Israel is about to turn 66 years old, and here are two rather pessimistic birthday pieces by two men who once believed in it fully. JJ Goldberg at the Forward says “Every year it gets harder to join the parade.” He does some cheering (which I’ve left out) but grants a lot of power to the Palestinian narrative.
[L]oving and celebrating the Jewish state has gotten just a bit harder than last year….
At times it’s seemed as if the whole thing is a makeshift experiment, that the miracle was an illusion, that the world — and perhaps the Jews themselves — weren’t ready for the revival of Jewish nationhood.
There is, too, the dark truth that many of us are just coming to understand, and others of us dismiss outright: that the rebirth of the Jewish nation brought with it the undoing of another people, resulting in decades of hurt, bloodshed and hatred. For years most of us didn’t see it, or wouldn’t. In part we were blinded by the other side’s violent hostility. Partly, too, we rejected it because we feared acknowledging a darkness at the heart of Zionism would impugn its very legitimacy.
Lately it’s impossible to ignore. The Palestinian narrative has entered the culture. It’s permeated public discourse, flooded the media, blanketed the college campuses. Many of us don’t know how to reconcile it with what we’ve understood to be the Israeli miracle. Was it no miracle after all?…
In fact, some scholars say, those who grew up after 1967 have only known Israel as a military power, an occupier, a focus of controversy and, to the extent they think about it, a source of discomfort. The common emotional response is what the sociologists call “distancing.”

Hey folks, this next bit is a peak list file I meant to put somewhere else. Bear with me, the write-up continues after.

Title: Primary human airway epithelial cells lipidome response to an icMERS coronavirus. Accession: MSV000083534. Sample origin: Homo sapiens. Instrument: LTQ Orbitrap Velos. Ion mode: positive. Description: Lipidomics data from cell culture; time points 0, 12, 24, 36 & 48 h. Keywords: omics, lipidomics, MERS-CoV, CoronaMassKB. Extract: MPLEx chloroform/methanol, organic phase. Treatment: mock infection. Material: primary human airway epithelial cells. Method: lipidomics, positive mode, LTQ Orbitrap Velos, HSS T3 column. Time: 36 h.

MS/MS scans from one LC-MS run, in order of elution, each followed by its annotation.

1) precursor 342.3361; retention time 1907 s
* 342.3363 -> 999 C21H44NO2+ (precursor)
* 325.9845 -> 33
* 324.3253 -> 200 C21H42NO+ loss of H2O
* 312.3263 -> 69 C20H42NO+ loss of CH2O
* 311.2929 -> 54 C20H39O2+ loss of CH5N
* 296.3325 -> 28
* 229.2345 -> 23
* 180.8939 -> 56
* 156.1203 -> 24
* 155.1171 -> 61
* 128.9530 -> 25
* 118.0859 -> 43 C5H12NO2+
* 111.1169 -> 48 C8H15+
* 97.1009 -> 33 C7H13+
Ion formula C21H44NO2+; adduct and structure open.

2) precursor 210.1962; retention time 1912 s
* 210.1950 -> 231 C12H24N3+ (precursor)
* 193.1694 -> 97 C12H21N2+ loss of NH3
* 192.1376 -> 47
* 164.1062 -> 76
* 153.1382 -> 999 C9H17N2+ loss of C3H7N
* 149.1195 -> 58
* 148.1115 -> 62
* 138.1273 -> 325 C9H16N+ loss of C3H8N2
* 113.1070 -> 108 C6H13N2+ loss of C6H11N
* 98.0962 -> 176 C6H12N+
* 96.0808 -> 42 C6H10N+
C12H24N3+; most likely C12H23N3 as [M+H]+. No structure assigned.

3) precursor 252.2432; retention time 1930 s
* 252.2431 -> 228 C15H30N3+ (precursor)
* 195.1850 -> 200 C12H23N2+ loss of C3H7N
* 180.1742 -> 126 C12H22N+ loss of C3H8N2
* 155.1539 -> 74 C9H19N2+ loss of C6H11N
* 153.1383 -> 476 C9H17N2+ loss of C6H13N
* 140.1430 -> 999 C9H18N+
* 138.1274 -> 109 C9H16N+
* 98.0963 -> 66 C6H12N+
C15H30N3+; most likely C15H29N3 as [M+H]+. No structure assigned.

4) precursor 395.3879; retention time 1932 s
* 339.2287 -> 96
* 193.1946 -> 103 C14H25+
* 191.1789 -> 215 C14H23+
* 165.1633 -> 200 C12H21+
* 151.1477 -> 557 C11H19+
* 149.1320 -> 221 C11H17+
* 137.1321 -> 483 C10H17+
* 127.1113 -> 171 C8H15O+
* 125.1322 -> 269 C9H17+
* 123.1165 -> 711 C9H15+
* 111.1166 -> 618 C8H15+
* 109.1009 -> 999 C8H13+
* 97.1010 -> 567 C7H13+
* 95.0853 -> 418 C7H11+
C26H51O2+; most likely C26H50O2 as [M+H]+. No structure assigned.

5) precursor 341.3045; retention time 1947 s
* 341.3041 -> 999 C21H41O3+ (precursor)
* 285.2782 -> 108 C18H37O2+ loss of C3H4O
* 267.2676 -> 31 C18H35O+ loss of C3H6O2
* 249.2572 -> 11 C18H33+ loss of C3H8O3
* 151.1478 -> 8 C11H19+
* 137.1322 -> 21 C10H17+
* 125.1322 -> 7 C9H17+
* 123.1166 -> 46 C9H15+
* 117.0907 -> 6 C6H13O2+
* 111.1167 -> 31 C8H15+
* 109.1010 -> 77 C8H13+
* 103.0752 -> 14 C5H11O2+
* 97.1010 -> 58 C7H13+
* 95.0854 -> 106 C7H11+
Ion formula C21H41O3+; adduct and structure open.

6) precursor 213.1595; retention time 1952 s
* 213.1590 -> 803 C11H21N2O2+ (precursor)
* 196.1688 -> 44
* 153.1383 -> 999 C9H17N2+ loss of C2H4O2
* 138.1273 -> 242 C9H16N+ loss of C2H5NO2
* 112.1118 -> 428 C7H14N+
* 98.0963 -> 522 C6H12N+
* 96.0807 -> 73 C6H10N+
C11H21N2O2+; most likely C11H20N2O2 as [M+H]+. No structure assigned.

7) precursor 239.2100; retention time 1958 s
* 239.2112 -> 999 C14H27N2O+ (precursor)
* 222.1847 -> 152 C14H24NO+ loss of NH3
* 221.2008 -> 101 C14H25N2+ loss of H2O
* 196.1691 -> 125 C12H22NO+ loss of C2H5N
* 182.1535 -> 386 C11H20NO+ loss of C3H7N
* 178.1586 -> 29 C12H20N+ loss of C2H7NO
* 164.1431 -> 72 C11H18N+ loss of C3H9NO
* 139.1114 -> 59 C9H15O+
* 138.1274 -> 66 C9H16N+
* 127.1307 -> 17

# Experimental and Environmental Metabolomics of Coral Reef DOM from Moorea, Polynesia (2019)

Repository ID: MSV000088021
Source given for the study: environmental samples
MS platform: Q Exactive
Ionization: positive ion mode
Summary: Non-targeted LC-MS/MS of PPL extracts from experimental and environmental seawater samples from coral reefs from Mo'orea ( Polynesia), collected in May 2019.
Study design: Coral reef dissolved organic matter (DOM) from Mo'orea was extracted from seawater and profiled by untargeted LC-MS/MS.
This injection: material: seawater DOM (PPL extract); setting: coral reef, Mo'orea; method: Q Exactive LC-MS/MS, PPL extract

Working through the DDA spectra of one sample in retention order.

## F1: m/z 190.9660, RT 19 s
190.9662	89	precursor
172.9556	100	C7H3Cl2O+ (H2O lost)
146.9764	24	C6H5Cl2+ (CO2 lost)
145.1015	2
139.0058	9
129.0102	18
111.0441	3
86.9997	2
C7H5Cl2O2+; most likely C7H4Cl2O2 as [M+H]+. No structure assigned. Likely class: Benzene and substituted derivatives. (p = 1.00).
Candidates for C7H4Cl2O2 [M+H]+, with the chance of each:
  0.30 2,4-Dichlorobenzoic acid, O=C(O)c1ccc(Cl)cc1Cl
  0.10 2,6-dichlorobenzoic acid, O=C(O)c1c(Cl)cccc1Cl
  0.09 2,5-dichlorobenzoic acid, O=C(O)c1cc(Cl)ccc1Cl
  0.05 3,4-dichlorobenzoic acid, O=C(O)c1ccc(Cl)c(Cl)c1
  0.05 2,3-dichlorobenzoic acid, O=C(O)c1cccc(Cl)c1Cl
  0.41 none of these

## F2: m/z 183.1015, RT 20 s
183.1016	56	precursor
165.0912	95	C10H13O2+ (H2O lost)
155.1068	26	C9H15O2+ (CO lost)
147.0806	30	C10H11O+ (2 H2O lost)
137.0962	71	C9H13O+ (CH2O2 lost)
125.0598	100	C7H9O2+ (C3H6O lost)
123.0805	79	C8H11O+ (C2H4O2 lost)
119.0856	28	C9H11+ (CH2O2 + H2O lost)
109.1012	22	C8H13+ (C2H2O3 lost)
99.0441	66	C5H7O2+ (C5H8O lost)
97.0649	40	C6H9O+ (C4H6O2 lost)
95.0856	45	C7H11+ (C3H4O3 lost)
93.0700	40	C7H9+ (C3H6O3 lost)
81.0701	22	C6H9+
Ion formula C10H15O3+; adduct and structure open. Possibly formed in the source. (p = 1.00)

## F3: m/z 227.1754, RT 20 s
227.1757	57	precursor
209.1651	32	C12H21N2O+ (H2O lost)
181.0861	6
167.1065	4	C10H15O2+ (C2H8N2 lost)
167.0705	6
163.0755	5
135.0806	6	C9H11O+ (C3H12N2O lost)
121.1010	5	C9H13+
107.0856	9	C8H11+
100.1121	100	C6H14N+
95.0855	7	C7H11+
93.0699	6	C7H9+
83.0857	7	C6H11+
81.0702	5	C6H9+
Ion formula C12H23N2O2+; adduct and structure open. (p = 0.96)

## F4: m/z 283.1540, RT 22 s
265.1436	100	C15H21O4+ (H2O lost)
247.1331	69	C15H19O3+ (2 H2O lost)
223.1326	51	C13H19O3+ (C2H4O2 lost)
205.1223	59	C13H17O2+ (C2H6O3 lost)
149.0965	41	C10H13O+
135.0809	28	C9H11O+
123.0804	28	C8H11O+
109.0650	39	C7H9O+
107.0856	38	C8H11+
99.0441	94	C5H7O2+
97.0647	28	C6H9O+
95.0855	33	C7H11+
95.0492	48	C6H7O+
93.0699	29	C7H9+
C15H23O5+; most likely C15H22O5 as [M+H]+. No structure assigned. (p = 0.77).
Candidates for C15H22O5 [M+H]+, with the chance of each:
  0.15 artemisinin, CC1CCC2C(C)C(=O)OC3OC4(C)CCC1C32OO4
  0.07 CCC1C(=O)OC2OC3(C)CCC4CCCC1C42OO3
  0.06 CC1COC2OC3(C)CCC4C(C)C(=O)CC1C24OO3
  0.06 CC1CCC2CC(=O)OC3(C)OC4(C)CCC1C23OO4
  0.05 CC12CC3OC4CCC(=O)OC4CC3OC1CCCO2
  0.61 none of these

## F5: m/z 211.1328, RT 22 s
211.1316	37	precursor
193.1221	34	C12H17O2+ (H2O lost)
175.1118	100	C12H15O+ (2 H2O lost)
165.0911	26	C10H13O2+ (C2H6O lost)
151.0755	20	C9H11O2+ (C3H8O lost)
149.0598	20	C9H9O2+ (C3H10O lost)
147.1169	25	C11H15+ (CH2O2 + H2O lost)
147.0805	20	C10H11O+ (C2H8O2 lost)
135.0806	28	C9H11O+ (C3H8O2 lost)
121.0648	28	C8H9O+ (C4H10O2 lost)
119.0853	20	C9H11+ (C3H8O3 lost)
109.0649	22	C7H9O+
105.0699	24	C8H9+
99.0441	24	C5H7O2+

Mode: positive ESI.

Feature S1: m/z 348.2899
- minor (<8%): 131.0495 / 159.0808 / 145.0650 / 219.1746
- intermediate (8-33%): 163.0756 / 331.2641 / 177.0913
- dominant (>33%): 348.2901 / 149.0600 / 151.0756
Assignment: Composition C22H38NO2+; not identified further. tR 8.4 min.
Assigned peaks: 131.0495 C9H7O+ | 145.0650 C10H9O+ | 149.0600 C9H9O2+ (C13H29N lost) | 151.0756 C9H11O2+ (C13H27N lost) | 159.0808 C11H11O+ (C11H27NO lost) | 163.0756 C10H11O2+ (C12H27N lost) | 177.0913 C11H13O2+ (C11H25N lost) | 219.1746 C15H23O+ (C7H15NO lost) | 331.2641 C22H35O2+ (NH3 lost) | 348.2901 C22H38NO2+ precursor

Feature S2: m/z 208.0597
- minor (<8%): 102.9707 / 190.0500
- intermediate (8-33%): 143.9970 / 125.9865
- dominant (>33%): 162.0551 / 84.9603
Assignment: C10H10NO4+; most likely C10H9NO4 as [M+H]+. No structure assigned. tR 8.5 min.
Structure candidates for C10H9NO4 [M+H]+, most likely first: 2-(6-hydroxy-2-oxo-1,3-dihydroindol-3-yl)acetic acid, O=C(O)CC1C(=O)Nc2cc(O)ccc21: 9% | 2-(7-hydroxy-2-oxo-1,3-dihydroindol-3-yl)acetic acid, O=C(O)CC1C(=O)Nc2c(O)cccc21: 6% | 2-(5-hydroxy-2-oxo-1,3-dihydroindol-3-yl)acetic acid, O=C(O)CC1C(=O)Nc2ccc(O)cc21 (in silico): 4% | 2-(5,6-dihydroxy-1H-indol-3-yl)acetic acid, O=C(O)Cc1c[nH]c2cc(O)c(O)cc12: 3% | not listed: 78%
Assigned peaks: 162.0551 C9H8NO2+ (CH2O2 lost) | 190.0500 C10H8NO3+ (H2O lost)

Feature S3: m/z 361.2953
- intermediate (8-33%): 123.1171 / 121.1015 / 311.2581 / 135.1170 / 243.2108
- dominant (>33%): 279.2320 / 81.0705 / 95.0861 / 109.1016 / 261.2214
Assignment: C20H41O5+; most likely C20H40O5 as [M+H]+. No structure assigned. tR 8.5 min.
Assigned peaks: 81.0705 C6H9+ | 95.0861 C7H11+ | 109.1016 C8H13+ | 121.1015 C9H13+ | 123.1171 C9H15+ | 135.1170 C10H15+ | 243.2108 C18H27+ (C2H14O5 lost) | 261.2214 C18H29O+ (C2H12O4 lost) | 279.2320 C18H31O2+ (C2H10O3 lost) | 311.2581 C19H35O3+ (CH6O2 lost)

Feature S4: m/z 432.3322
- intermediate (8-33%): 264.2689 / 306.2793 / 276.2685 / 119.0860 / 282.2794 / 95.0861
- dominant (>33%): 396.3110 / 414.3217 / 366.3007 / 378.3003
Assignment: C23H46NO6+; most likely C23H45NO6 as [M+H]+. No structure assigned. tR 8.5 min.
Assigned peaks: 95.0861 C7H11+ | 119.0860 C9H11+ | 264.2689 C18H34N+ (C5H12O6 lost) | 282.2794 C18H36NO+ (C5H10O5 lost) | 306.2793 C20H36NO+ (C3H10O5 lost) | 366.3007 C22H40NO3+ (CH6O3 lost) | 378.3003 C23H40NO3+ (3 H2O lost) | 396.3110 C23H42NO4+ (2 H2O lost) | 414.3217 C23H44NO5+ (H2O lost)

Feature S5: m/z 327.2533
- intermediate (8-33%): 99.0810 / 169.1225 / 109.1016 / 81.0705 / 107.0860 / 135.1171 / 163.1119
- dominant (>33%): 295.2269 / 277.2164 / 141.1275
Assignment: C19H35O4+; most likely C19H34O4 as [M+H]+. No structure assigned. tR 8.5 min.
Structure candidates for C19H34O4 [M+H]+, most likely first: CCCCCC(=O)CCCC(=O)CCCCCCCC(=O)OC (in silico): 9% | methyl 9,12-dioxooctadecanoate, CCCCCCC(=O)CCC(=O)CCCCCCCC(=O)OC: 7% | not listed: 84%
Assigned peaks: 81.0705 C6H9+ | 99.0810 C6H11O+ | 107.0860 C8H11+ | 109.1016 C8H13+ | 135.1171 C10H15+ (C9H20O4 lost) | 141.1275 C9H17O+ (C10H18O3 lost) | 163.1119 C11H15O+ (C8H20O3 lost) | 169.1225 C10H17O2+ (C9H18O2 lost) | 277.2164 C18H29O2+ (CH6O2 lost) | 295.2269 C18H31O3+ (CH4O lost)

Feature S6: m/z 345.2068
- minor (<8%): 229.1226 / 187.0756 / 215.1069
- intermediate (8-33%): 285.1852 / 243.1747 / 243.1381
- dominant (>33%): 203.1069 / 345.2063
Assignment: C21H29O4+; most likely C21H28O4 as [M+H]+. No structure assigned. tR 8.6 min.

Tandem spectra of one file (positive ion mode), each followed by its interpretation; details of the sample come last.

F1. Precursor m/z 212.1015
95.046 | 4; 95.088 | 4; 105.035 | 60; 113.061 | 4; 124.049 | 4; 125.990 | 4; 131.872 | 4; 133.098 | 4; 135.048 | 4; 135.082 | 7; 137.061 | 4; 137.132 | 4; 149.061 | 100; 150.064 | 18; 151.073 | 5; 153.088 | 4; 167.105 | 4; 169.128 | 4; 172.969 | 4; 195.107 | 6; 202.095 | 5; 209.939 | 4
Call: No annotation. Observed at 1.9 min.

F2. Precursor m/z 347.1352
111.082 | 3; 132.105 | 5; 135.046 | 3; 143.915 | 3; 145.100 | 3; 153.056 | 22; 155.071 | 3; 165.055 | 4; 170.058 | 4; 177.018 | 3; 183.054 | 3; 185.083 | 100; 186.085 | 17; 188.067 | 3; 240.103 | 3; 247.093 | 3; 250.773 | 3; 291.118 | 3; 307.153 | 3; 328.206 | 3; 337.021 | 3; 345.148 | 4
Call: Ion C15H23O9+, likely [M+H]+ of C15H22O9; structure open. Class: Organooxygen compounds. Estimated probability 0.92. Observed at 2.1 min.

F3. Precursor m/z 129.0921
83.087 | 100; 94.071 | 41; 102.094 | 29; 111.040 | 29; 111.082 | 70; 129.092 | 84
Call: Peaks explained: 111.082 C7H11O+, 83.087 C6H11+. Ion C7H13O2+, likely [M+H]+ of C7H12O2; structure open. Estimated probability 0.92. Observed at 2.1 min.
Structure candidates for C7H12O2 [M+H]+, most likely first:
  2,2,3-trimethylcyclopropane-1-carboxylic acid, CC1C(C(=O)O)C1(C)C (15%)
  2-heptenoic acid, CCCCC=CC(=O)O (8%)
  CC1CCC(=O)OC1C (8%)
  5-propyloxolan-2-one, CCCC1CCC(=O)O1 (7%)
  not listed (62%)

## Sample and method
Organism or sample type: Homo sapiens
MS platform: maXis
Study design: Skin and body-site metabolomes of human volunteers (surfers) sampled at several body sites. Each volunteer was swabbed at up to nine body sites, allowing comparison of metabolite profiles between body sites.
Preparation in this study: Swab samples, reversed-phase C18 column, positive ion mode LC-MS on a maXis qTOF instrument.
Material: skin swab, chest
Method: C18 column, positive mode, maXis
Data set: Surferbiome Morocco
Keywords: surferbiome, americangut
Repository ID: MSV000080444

Michael Lerner of Tikkun, at Huffpo on Israel’s 66th birthday, sounds an often despairing note, calling Israel one of the most arrogant nations on the earth and noting the ways that its needs are transforming Diaspora communities:
And yet, every year I mourn for Judaism that has become increasingly identified with a blind loyalty to the State of Israel and its policies, and the willingness of Jewish religious leaders to call it “the Jewish state” and see it as a religious duty to support its current government policies toward Palestinians. Those policies are in complete opposition to the Torah’s most frequently repeated injunction, namely one version or another of the following command: “When you come into your land, do not oppress the stranger (the other, ha’ger), remember that you were strangers (the Other) in the land of Egypt.”
Israel today presents the Jews as one of the more arrogant nations on the planet. Having entered into an agreement to release prisoners as part of the deal that allowed the Palestinian Authority to engage in negotiations even while Israel continued to expand Israeli settlers on the West Bank, Israel then refused to fulfill its agreement and then suspended the negotiations altogether when the Palestinians sought membership in various U.N. committees. Over and over again, Israel has double standards for Israelis and Palestinians, violating the Torah injunction “One law shall be for you and the stranger that dwells in your midst.” Israeli Human Rights organizations like B’tselem continue to document Israeli human rights violations and violations of international law. And I’ve witnessed first hand the oppressiveness of the Occupation on the daily lives of ordinary Palestinians. It’s enough to make a Jewish soul cry in despair.
What’s worst is that the central motif of Judaism has been perverted by what has become the defacto idolatry for Israel worship. Go into any synagogue or Jewish community center and say that you don’t believe in God, don’t think highly of Torah, and certainly don’t follow Jewish law, and you are likely to be greeted and welcomed in with a smile and a shrug. But say you don’t support Israel and immediately you will be shunned and told you are likely a self-hating Jew. Israel has become defacto the God of the Jews.
In order to defend Israeli policies, Jews around the world insist on the need for the Jewish people to have power and dominate others, because that’s “the real world” in which we live. This is the logic of Roman imperialism, Christian colonialism, Hitler and Stalin and all those who have opposed Jews through history.
Judaism came into being to proclaim a different logic: that the world was not run by power but by a Force of Love, compassion and generosity, the Force that makes possible the transformation from “that which is” to “that which ought to be.” The slaves who elected to not follow Moses into he desert were the realists, the Jews were those who saw that reality could and should be transformed to a just reality. Abandoning this is the destruction of Judaism.